When the 1967 War occurred in Israel, soldiers packed their gear, clothing, and, often, a book of poems by Yehuda Amichai. It is rare for soldiers to need poetry in their barracks. But, having been a soldier of the Palmach in Israel in 1948 during the terrorist attacks by both British gangs and Arabs, Amichai knew what it felt like to be both a victim and a justified retaliator. He “refused to worship heroism, even though he identified with the national struggle,” and he “challenged the sacrifices it demands.” The articulation of his feelings and irreverant tone of voice resonated then and now with the Israeli public.
Nili Scharf Gold’s biography traces the development of Amichai’s poetic skill along with events in his life that contributed to his talent. She points out that just as the Hebrew language changed from World War II to the War of Independence, so did Amichai’s poems, which used modern terms as well as references to “airplanes, tanks, gasoline, iceboxes, legal contracts, and mathematical axioms”:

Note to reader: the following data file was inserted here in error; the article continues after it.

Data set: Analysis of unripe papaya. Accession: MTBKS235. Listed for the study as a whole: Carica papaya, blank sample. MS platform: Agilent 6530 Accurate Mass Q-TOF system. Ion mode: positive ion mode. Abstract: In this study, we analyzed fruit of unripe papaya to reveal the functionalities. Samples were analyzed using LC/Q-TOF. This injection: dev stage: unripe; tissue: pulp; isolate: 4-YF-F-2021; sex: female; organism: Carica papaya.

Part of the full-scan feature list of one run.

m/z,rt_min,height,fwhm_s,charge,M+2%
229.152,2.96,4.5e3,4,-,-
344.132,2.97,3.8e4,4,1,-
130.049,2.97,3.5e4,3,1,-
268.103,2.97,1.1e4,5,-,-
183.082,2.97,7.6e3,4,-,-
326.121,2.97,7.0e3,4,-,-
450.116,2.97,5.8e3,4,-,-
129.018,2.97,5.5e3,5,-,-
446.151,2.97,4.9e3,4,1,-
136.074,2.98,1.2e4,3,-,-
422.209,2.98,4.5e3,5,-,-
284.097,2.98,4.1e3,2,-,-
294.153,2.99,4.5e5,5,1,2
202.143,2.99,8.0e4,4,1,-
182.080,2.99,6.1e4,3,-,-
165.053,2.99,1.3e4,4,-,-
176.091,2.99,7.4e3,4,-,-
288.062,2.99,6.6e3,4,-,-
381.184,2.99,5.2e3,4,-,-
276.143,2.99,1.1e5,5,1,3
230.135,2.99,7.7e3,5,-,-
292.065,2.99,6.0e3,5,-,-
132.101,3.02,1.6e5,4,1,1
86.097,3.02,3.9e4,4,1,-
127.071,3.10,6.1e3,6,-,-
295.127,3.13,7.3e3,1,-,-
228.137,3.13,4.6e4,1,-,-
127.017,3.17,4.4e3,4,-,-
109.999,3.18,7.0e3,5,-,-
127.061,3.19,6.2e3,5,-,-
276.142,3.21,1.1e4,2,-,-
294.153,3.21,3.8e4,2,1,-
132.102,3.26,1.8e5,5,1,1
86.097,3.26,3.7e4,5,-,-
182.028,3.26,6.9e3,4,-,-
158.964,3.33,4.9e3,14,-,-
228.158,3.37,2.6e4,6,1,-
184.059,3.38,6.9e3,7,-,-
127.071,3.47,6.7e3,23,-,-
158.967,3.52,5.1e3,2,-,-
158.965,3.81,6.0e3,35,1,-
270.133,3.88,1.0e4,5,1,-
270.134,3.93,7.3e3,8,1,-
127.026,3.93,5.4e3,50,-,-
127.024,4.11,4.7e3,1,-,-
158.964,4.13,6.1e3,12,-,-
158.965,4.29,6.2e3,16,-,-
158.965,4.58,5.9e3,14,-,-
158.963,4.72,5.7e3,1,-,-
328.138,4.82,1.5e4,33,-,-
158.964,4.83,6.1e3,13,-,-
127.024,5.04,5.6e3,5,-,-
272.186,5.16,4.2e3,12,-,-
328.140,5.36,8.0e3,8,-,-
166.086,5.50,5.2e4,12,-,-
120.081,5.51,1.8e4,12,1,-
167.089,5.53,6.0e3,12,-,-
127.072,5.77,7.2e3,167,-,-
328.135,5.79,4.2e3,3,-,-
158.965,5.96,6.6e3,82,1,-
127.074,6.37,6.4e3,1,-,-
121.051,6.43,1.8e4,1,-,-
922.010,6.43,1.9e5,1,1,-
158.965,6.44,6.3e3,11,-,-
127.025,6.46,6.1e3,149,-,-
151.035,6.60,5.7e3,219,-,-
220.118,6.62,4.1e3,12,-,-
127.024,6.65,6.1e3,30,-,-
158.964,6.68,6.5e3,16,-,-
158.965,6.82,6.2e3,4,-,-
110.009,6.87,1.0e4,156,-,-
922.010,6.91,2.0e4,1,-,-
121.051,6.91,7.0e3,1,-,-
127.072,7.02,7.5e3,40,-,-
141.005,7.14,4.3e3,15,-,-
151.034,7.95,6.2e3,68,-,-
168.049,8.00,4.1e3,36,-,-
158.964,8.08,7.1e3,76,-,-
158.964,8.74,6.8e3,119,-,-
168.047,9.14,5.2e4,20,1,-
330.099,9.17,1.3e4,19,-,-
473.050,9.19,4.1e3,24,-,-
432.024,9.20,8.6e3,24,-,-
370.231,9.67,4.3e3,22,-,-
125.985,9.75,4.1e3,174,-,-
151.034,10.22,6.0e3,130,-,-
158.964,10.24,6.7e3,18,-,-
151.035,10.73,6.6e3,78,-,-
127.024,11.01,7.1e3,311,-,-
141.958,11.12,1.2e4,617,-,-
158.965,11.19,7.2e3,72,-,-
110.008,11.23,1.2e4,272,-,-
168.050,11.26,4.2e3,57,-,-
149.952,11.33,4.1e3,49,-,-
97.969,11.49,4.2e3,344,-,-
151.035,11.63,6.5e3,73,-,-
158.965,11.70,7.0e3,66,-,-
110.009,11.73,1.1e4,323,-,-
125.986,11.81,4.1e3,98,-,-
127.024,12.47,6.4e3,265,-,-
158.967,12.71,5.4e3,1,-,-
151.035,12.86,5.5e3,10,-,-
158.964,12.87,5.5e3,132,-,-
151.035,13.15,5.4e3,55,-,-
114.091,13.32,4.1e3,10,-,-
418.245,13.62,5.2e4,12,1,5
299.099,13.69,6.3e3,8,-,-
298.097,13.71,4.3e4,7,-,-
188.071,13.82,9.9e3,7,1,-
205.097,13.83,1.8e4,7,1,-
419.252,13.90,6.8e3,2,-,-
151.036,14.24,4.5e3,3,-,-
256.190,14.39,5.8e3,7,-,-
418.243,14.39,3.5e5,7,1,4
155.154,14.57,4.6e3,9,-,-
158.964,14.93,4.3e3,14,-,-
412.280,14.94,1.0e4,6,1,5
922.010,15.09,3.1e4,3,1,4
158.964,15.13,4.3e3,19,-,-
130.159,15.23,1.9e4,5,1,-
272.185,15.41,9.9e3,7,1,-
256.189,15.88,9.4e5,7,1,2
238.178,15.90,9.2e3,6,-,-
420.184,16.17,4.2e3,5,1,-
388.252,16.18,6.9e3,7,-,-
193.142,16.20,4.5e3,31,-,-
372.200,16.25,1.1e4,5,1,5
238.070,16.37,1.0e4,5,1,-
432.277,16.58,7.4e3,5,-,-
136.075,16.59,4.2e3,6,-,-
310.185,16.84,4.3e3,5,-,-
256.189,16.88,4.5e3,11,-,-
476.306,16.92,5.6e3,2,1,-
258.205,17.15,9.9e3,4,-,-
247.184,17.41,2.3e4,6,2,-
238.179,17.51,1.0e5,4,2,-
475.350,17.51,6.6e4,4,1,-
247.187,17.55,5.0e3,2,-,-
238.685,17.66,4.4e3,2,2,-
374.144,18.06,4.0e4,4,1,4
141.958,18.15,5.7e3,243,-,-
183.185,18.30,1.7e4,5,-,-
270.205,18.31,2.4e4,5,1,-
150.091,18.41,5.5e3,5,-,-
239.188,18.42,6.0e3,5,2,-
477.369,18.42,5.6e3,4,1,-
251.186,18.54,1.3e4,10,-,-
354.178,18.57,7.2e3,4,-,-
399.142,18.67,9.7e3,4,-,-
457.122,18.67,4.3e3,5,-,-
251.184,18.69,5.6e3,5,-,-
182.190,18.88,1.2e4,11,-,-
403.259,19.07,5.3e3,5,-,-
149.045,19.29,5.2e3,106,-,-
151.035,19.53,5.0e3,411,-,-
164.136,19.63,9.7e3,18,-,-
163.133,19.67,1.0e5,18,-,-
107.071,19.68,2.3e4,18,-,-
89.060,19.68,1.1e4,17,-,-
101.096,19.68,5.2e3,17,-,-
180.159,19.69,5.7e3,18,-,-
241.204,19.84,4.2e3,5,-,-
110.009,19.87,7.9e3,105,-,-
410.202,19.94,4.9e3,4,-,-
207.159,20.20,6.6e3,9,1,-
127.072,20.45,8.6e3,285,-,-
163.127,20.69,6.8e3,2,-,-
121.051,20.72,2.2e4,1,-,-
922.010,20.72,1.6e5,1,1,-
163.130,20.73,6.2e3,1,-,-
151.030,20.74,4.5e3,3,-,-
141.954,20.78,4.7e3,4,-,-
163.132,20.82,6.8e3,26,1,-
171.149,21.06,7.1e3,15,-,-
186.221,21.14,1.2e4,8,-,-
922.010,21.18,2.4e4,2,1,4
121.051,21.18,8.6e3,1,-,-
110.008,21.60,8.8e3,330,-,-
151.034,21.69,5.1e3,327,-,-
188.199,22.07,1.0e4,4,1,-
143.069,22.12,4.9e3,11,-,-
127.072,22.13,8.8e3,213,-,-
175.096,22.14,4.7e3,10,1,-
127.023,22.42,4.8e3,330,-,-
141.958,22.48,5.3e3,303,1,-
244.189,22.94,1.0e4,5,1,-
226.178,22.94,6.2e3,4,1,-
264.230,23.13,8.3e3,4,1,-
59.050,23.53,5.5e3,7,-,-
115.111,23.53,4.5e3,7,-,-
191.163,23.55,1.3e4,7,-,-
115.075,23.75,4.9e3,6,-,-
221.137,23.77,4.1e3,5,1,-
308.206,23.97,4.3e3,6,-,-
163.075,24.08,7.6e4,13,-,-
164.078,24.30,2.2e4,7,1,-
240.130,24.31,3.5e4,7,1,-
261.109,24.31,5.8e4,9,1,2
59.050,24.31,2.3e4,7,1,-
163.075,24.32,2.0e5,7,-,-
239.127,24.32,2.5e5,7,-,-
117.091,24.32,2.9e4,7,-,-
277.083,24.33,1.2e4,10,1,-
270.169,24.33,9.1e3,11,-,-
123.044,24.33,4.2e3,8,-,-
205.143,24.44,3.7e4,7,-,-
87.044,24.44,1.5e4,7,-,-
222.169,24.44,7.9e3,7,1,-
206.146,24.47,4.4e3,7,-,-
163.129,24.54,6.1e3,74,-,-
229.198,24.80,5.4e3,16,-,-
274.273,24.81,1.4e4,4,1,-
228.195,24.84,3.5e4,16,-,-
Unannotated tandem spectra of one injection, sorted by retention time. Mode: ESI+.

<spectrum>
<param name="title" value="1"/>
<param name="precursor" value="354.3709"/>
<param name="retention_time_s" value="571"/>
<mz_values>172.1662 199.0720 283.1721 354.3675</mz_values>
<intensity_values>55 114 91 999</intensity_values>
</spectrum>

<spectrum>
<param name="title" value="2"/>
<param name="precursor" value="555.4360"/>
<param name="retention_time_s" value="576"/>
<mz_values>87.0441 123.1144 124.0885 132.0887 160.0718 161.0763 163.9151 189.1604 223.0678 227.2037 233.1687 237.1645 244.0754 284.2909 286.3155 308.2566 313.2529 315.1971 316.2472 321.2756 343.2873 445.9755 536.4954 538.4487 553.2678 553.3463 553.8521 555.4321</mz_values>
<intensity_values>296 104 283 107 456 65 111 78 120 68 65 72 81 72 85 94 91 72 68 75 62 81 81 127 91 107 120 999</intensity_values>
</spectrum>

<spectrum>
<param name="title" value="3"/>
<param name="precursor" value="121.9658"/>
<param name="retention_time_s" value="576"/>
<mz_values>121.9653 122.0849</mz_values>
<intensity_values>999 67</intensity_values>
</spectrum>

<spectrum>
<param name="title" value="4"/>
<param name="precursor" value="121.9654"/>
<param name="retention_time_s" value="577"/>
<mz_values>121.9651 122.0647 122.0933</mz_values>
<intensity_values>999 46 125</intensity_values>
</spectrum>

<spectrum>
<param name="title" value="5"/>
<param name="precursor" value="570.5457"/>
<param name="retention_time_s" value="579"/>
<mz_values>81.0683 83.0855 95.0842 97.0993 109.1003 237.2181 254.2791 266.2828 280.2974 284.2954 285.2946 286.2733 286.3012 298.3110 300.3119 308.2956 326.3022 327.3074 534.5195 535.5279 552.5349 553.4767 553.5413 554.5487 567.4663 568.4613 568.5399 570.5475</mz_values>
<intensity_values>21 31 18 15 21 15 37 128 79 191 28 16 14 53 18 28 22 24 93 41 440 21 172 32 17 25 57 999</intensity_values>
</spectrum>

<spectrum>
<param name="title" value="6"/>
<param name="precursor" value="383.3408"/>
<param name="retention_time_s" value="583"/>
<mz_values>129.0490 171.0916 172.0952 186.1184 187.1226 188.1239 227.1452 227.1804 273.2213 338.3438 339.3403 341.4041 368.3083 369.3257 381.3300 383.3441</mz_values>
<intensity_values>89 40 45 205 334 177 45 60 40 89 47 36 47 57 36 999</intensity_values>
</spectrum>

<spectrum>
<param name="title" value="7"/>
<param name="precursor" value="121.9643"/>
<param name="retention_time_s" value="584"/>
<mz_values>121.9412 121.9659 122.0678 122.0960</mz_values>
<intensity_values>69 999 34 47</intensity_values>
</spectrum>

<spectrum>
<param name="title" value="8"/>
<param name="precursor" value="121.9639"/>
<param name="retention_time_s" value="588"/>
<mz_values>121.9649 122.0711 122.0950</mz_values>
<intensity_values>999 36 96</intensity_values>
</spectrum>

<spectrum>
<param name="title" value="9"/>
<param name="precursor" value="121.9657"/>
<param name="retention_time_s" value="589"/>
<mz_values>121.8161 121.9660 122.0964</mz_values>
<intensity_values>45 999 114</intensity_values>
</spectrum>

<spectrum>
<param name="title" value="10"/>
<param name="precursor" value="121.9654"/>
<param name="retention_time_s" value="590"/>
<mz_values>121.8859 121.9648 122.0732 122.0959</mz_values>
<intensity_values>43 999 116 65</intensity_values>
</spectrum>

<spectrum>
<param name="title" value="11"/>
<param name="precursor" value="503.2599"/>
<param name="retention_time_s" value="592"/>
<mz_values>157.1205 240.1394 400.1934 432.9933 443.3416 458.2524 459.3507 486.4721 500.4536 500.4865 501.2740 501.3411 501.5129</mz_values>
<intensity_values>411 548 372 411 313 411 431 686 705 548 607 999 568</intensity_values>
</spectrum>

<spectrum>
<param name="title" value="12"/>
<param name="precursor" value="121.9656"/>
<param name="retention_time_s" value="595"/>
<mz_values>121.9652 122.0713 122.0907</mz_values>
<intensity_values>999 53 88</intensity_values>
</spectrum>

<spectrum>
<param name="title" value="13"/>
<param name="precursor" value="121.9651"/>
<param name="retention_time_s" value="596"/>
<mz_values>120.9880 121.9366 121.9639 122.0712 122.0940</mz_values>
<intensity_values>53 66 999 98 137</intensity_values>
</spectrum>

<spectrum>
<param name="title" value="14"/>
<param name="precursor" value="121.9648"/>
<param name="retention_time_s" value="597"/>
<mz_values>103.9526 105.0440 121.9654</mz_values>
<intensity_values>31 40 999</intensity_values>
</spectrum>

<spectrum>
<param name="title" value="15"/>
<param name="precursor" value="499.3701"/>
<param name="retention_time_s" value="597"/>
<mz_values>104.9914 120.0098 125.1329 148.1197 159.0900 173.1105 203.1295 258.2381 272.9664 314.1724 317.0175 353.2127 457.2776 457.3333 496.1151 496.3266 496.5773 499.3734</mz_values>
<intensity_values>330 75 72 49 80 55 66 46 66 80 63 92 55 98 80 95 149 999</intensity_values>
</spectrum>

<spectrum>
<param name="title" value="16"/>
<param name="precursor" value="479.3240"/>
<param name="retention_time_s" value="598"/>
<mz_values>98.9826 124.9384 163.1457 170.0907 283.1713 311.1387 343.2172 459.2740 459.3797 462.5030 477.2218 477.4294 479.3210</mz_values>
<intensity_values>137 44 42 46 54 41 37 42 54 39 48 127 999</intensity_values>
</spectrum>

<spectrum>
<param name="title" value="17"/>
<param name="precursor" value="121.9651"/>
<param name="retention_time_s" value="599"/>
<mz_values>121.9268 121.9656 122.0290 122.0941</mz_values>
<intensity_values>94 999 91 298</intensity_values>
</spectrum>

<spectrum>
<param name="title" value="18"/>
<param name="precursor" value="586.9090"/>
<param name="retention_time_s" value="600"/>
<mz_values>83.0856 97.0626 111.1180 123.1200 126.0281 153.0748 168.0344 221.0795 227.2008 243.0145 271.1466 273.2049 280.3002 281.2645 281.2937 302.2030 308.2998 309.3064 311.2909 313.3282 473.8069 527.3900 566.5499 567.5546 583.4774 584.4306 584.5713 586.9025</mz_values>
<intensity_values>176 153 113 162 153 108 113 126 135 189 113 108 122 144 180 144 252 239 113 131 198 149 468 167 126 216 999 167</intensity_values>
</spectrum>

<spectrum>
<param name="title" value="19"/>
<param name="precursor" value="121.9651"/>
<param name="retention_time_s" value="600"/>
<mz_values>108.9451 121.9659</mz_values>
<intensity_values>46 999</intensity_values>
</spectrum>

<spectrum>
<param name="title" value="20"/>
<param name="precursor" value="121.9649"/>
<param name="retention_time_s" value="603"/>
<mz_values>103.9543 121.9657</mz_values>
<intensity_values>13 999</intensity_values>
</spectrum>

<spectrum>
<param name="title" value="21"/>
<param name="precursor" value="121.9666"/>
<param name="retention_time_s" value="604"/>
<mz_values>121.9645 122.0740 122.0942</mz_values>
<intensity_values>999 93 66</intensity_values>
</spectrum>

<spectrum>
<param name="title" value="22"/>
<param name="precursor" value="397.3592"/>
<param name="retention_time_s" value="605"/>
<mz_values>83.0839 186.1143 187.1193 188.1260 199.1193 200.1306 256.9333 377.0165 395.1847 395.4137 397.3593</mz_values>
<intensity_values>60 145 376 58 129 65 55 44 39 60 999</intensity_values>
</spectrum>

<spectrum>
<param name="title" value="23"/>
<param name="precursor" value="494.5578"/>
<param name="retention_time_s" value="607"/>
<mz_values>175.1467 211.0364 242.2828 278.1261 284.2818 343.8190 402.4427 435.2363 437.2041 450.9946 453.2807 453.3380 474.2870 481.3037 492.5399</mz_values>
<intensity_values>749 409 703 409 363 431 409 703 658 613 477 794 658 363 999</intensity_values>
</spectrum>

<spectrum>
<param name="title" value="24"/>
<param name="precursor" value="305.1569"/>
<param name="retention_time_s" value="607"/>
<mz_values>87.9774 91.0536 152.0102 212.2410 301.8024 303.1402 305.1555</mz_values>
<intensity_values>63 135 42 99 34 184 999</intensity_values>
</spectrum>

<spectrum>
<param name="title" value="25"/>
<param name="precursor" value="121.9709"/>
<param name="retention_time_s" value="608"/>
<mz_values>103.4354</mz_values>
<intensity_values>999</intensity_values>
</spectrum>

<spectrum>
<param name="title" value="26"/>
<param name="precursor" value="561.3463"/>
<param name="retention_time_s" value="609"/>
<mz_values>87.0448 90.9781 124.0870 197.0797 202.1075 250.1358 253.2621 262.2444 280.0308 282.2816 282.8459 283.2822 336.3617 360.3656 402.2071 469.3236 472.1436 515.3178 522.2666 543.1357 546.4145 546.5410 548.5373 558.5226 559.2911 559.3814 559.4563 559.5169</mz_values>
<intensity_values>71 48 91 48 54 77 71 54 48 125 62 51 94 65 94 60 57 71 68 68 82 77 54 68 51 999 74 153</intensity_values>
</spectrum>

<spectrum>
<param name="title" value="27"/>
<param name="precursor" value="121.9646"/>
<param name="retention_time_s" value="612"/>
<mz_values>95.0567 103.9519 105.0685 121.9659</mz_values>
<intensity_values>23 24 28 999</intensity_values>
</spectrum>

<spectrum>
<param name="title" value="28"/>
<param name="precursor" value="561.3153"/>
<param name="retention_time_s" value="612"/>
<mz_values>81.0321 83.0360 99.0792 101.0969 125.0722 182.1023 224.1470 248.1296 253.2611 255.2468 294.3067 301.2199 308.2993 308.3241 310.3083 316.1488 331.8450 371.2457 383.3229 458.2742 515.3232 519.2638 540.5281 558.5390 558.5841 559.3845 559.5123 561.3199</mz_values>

“storks flying over rural landscapes
became jet planes and
the eyes of a tired soldier close like
the portholes of a tank”
Before this, Gold notes, most poets kept to the use of classical Hebrew with no addition of current terms, which they felt might ruin its beauty.
In addition to a critical evaluation of some of Amichai’s poems, Gold reveals two major formative elements of Amichai little known to his public, who think of him as the quintessential Israeli. Amichai grew up in Wurzburg, Germany and his family did not emigrate to Israel until 1936, when he was twelve years old. Amichai rarely referred openly to his childhood years as Ludwig Pfeuffer, but Gold finds hidden references to his Germanic education in much of his poetry, especially the influences of the Grimm Brothers, Hans Christian Anderson, and Goethe. And he had a lifelong love for a classmate of his called Ruth Z. which Gold discovered from his letters which she obtained after his death. It is the happiness he shared with her and the agony of his life without her after she left Israel that is camouflaged in his work, she feels.
Nevertheless, Amichai remains the spokesman and major poetic influence for Israelis.